Lack of evidence put Hawking's Nobel hopes in black hole

March 14, 2018 by Seth Borenstein
Lack of evidence put Hawking's Nobel hopes in black hole
In this March 6, 2017 file photo, Britain's Professor Stephen Hawking is presented with his illuminated Freedom scroll by the Chamberlain of the City of London Peter Kane as he receives the Honorary Freedom of the City of London during a ceremony at the Guildhall in the City of London. Hawking, whose brilliant mind ranged across time and space though his body was paralyzed by disease, has died, a family spokesman said early Wednesday, March 14, 2018. (AP Photo/Matt Dunham, File)

Stephen Hawking won accolades from his peers for having one of the most brilliant minds in science, but he never got a Nobel Prize because no one has yet proven his ideas.

The Nobel committee looks for proof, not big ideas. Hawking was a deep thinker—a theorist—and his musings about black holes and cosmology have yet to get the lockdown evidence that accompanies the physics prizes, his fellow scientists said.

"The Nobel Prize is not given to the smartest person or even the one who makes the greatest contribution to . It's given to discovery," said California Institute of Technology physicist Sean Carroll. "Hawking's best theories have not yet been tested experimentally, which is why he hasn't won a prize."

Hawking has often been compared to Nobel laureate Albert Einstein, and he died on the 139th anniversary of Einstein's birth. But Einstein's Nobel wasn't for his famed theory of general relativity. It was for describing the photoelectric effect, and only after it was verified by Robert Millikan, said Harvard astronomer Avi Loeb.

The theory behind gravitational waves—suggested by Einstein—didn't win science's highest honor until there were direct observations of the faint ripples in space and time. And Peter Higgs' theory postulating the so-called "God particle" named the Higgs boson didn't win its Nobel until the actual particle was discovered by a massive European particle collider.

Lack of evidence put Hawking's Nobel hopes in black hole
In this May 29, 2014 file photo, Britain's Queen Elizabeth II meets Professor Stephen Hawking, during a reception for Leonard Cheshire Disability in the State Rooms, St James's Palace, London. Hawking, whose brilliant mind ranged across time and space though his body was paralyzed by disease, has died, a family spokesman said early Wednesday, March 14, 2018. (Jonathan Brady/PA via AP)
"In all cases, there was an experiment-verified prediction," Loeb said

Hawking's greatest contribution— that not everything is sucked into a black hole but some radiation known as "Hawking radiation" escapes—could be proven if astronomers find the right-sized black holes. Smaller black holes—those with the mass of an asteroid—likely would produce more Hawking radiation than larger ones, Loeb said.

"People have searched for mini of this mass, but have so far not found any," Hawking said in a 2016 lecture. "This is a pity because if they had I would have got a Nobel Prize."

Hawking lost another chance when an experiment at first seemed to find waves from inflation in the early universe that would also have confirmed Hawking radiation. But the observation didn't quite hold up, Loeb said.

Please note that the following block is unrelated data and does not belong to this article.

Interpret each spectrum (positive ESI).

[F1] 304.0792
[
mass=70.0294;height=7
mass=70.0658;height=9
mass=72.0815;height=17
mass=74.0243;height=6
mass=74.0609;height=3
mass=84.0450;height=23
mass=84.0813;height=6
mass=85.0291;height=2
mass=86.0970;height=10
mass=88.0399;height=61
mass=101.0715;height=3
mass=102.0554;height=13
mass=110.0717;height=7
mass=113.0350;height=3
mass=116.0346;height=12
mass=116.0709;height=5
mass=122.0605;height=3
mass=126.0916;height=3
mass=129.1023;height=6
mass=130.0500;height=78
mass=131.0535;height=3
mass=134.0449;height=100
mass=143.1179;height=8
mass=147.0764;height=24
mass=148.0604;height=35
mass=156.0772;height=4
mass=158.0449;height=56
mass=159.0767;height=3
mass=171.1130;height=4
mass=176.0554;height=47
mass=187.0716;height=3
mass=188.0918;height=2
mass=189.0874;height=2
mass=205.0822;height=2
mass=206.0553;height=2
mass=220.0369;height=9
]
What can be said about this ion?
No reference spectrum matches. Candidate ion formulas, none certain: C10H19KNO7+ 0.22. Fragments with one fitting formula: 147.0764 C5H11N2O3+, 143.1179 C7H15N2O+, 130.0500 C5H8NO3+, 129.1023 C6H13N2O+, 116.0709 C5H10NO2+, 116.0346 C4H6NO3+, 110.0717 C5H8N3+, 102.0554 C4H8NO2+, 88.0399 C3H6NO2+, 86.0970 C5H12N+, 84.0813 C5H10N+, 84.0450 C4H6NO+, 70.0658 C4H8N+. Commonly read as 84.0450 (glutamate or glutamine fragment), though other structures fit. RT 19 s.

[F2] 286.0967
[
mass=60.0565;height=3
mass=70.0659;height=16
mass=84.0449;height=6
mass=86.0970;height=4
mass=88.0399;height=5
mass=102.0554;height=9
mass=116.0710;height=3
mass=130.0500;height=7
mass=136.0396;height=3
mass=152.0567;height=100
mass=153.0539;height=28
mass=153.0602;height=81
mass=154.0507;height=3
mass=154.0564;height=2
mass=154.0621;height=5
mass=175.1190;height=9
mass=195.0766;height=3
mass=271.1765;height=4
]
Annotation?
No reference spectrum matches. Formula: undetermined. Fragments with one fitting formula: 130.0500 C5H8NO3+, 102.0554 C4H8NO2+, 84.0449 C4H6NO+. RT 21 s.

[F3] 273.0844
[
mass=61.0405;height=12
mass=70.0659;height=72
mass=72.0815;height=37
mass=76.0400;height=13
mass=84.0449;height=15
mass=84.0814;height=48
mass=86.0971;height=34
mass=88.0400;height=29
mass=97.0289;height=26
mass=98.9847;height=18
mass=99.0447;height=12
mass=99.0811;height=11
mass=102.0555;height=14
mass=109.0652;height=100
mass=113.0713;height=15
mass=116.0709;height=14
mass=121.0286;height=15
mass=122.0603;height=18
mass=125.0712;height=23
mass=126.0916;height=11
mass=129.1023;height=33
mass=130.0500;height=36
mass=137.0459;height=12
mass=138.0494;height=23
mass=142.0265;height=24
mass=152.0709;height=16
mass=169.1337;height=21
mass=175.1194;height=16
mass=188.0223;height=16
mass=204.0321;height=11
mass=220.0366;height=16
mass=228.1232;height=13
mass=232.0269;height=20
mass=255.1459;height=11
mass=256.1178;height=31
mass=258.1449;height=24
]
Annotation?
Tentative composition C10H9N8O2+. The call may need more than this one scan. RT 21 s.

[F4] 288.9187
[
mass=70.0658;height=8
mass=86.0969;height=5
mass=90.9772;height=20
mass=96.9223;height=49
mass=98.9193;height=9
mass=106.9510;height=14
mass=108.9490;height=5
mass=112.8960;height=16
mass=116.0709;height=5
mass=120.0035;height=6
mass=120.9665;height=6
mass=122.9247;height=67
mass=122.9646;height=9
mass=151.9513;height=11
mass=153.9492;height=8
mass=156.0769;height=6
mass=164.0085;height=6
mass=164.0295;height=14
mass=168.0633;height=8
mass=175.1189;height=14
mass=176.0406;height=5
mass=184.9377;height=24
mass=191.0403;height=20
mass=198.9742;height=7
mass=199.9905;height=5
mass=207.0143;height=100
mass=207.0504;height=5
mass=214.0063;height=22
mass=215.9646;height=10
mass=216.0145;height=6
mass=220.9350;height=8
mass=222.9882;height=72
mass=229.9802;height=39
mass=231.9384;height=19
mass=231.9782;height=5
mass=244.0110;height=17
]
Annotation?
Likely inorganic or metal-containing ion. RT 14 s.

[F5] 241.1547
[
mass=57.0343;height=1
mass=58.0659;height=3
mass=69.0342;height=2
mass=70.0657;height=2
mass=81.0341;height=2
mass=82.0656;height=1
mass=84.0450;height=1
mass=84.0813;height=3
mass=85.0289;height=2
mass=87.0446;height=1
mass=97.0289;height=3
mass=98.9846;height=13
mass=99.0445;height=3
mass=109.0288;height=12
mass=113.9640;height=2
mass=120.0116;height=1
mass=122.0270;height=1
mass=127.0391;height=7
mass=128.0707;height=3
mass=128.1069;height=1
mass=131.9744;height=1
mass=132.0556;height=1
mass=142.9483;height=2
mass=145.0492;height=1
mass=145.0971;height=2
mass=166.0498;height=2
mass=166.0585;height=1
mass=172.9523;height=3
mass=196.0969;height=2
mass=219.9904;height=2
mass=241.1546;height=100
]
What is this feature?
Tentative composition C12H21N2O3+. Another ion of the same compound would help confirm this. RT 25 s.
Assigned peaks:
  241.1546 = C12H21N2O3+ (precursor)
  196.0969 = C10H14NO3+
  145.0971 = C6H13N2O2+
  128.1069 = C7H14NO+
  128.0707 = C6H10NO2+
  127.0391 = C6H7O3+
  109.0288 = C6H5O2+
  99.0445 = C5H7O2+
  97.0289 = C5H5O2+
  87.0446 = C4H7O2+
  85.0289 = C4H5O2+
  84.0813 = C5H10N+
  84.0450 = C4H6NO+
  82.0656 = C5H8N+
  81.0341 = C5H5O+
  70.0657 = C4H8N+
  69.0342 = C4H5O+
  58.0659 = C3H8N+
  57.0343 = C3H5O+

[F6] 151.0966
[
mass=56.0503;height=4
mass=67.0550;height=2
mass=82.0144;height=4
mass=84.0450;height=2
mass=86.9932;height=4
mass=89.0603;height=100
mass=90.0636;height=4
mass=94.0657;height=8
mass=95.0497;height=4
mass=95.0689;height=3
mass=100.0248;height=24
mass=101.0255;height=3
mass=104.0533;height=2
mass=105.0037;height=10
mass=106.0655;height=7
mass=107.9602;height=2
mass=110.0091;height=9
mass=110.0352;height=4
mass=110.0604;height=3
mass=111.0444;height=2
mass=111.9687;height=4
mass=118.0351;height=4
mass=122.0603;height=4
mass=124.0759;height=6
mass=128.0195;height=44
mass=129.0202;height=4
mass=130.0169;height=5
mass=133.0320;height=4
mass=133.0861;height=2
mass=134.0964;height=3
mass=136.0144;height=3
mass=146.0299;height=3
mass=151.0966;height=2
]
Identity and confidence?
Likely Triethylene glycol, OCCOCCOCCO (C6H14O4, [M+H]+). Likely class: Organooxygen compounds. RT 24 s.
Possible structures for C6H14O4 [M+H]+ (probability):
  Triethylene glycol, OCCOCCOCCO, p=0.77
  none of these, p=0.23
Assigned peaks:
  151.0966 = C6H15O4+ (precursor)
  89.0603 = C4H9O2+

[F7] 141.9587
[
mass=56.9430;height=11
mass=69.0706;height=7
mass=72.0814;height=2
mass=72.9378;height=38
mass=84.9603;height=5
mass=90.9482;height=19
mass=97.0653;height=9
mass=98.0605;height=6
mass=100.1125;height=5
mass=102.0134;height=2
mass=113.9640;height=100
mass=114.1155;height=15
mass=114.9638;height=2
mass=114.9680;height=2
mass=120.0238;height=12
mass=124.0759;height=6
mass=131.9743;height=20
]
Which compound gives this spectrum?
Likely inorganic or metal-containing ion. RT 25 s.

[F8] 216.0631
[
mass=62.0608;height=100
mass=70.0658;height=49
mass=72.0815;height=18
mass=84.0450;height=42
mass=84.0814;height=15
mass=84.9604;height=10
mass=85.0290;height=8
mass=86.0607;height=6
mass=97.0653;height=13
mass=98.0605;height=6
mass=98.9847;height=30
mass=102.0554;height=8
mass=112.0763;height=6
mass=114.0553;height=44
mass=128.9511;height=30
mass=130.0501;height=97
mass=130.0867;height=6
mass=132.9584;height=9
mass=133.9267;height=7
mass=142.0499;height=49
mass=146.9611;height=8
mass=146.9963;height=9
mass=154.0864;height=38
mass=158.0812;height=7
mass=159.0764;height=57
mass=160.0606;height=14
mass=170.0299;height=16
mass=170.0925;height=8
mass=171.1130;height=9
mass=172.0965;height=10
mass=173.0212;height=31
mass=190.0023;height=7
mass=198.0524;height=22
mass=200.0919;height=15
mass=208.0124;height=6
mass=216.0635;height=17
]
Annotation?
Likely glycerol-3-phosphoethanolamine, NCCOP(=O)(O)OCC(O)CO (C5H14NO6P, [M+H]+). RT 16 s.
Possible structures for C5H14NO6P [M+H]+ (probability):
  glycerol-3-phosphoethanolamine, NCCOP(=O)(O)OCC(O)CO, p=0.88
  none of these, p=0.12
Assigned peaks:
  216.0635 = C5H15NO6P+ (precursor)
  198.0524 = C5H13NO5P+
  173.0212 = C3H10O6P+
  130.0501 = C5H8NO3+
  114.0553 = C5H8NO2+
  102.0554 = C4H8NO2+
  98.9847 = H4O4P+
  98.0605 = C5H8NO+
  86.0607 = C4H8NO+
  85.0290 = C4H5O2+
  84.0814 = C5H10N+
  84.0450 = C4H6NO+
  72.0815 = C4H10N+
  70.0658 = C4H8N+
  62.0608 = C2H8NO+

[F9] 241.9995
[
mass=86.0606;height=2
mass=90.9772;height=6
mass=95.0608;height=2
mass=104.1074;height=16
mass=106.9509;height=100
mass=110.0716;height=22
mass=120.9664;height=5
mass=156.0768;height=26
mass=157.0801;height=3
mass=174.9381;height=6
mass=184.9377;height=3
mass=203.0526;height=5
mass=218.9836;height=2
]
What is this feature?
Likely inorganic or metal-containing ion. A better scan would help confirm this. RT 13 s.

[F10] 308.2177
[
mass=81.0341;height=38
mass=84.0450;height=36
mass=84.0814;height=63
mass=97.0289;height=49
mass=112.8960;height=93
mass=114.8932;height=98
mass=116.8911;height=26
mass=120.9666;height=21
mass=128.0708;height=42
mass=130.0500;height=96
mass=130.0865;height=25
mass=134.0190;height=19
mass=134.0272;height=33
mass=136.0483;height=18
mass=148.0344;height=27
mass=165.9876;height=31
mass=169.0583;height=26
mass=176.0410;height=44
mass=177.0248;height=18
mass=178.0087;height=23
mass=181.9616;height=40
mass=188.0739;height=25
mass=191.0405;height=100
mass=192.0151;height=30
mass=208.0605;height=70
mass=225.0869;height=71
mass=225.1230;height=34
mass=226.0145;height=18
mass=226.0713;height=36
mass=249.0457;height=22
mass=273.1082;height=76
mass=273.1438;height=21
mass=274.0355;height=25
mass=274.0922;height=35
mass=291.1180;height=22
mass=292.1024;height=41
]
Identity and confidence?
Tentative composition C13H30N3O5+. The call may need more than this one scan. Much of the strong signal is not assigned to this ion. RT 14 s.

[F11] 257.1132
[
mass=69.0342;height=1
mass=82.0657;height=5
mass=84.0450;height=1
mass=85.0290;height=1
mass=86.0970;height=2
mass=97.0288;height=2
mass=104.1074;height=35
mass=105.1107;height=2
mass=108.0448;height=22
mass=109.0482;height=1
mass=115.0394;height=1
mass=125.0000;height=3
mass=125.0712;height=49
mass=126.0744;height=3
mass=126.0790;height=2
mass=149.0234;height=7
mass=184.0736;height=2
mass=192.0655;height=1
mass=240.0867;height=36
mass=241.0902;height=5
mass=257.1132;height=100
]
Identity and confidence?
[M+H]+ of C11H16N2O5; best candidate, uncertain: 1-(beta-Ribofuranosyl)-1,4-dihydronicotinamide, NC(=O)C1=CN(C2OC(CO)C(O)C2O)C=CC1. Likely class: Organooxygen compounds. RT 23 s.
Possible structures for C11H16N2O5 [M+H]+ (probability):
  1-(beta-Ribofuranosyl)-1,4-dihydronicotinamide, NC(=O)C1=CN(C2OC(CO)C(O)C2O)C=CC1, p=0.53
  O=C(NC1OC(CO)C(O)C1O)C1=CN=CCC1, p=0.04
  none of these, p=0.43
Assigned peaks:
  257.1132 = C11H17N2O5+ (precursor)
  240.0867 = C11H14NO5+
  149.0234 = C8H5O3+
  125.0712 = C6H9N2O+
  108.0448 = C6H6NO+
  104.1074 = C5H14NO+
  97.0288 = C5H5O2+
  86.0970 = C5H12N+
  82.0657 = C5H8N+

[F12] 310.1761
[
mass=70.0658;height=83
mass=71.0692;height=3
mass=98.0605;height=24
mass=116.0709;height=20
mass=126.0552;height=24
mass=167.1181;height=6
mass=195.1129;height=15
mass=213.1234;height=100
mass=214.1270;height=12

Lack of evidence put Hawking's Nobel hopes in black hole
In this Monday, Nov. 28, 2016 file photo Pope Francis greets physicist Stephen Hawking during an audience with participants at a plenary session of the Pontifical Academy of Sciences, at the Vatican. Hawking, whose brilliant mind ranged across time and space though his body was paralyzed by disease, has died, a family spokesman said early Wednesday, March 14, 2018. (L'Osservatore Romano/pool photo via AP, File)

NASA astronomer and Nobel laureate John Mather said he doubted it would have changed Hawking's life. Anyway, he said, "everyone loves Stephen's work."

A spokesman for Sweden's Royal Academy of Sciences that hands out the physics Nobel said Hawking "was a great scientist who made considerable contributions to science."

Spokesman Goran Hansson said the death of 76-year-old Hawking early Wednesday "is a loss for the world of science." He declined to comment on whether Hawking should have been awarded the prestigious , in line with the Nobel policy.

Lack of evidence put Hawking's Nobel hopes in black hole
In this Thursday, May 15, 2008 file photo former South African President Nelson Mandela, right, meets with British scientist Professor Stephen Hawking, left, in Johannesburg. Hawking, whose brilliant mind ranged across time and space though his body was paralyzed by disease, has died, a family spokesman said early Wednesday, March 14, 2018. (AP Photo/Denis Farrell, File)

Loeb said Hawking shows prizes may not be so important.

"I think his life journey shows there is much more than the Nobel Prize," he said.

Explore further: Black holes dissolving like aspirin: How Hawking changed physics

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milnik
1 / 5 (1) Mar 15, 2018
I do not enter the details of Hawking's papers, but I consider that the entire play of scientists, who serve Einstein's theories, are all on the wrong path because they do not understand the structure of the universe, nor do they know what matter is, how and from what it forms. Neither Hoking was on the right path to understanding the formation and formation of celestial bodies, especially since everyone thinks that black holes are formed by collisions of neutron stars or some other celestial bodies. Hoking thought that some radiation was coming out of the black hole, and that astronomers "see" it as some kind of jets, which is wrong, because from the black hole only the high vibrations of Aether, which fill the infinite universe and form the substance, can occur.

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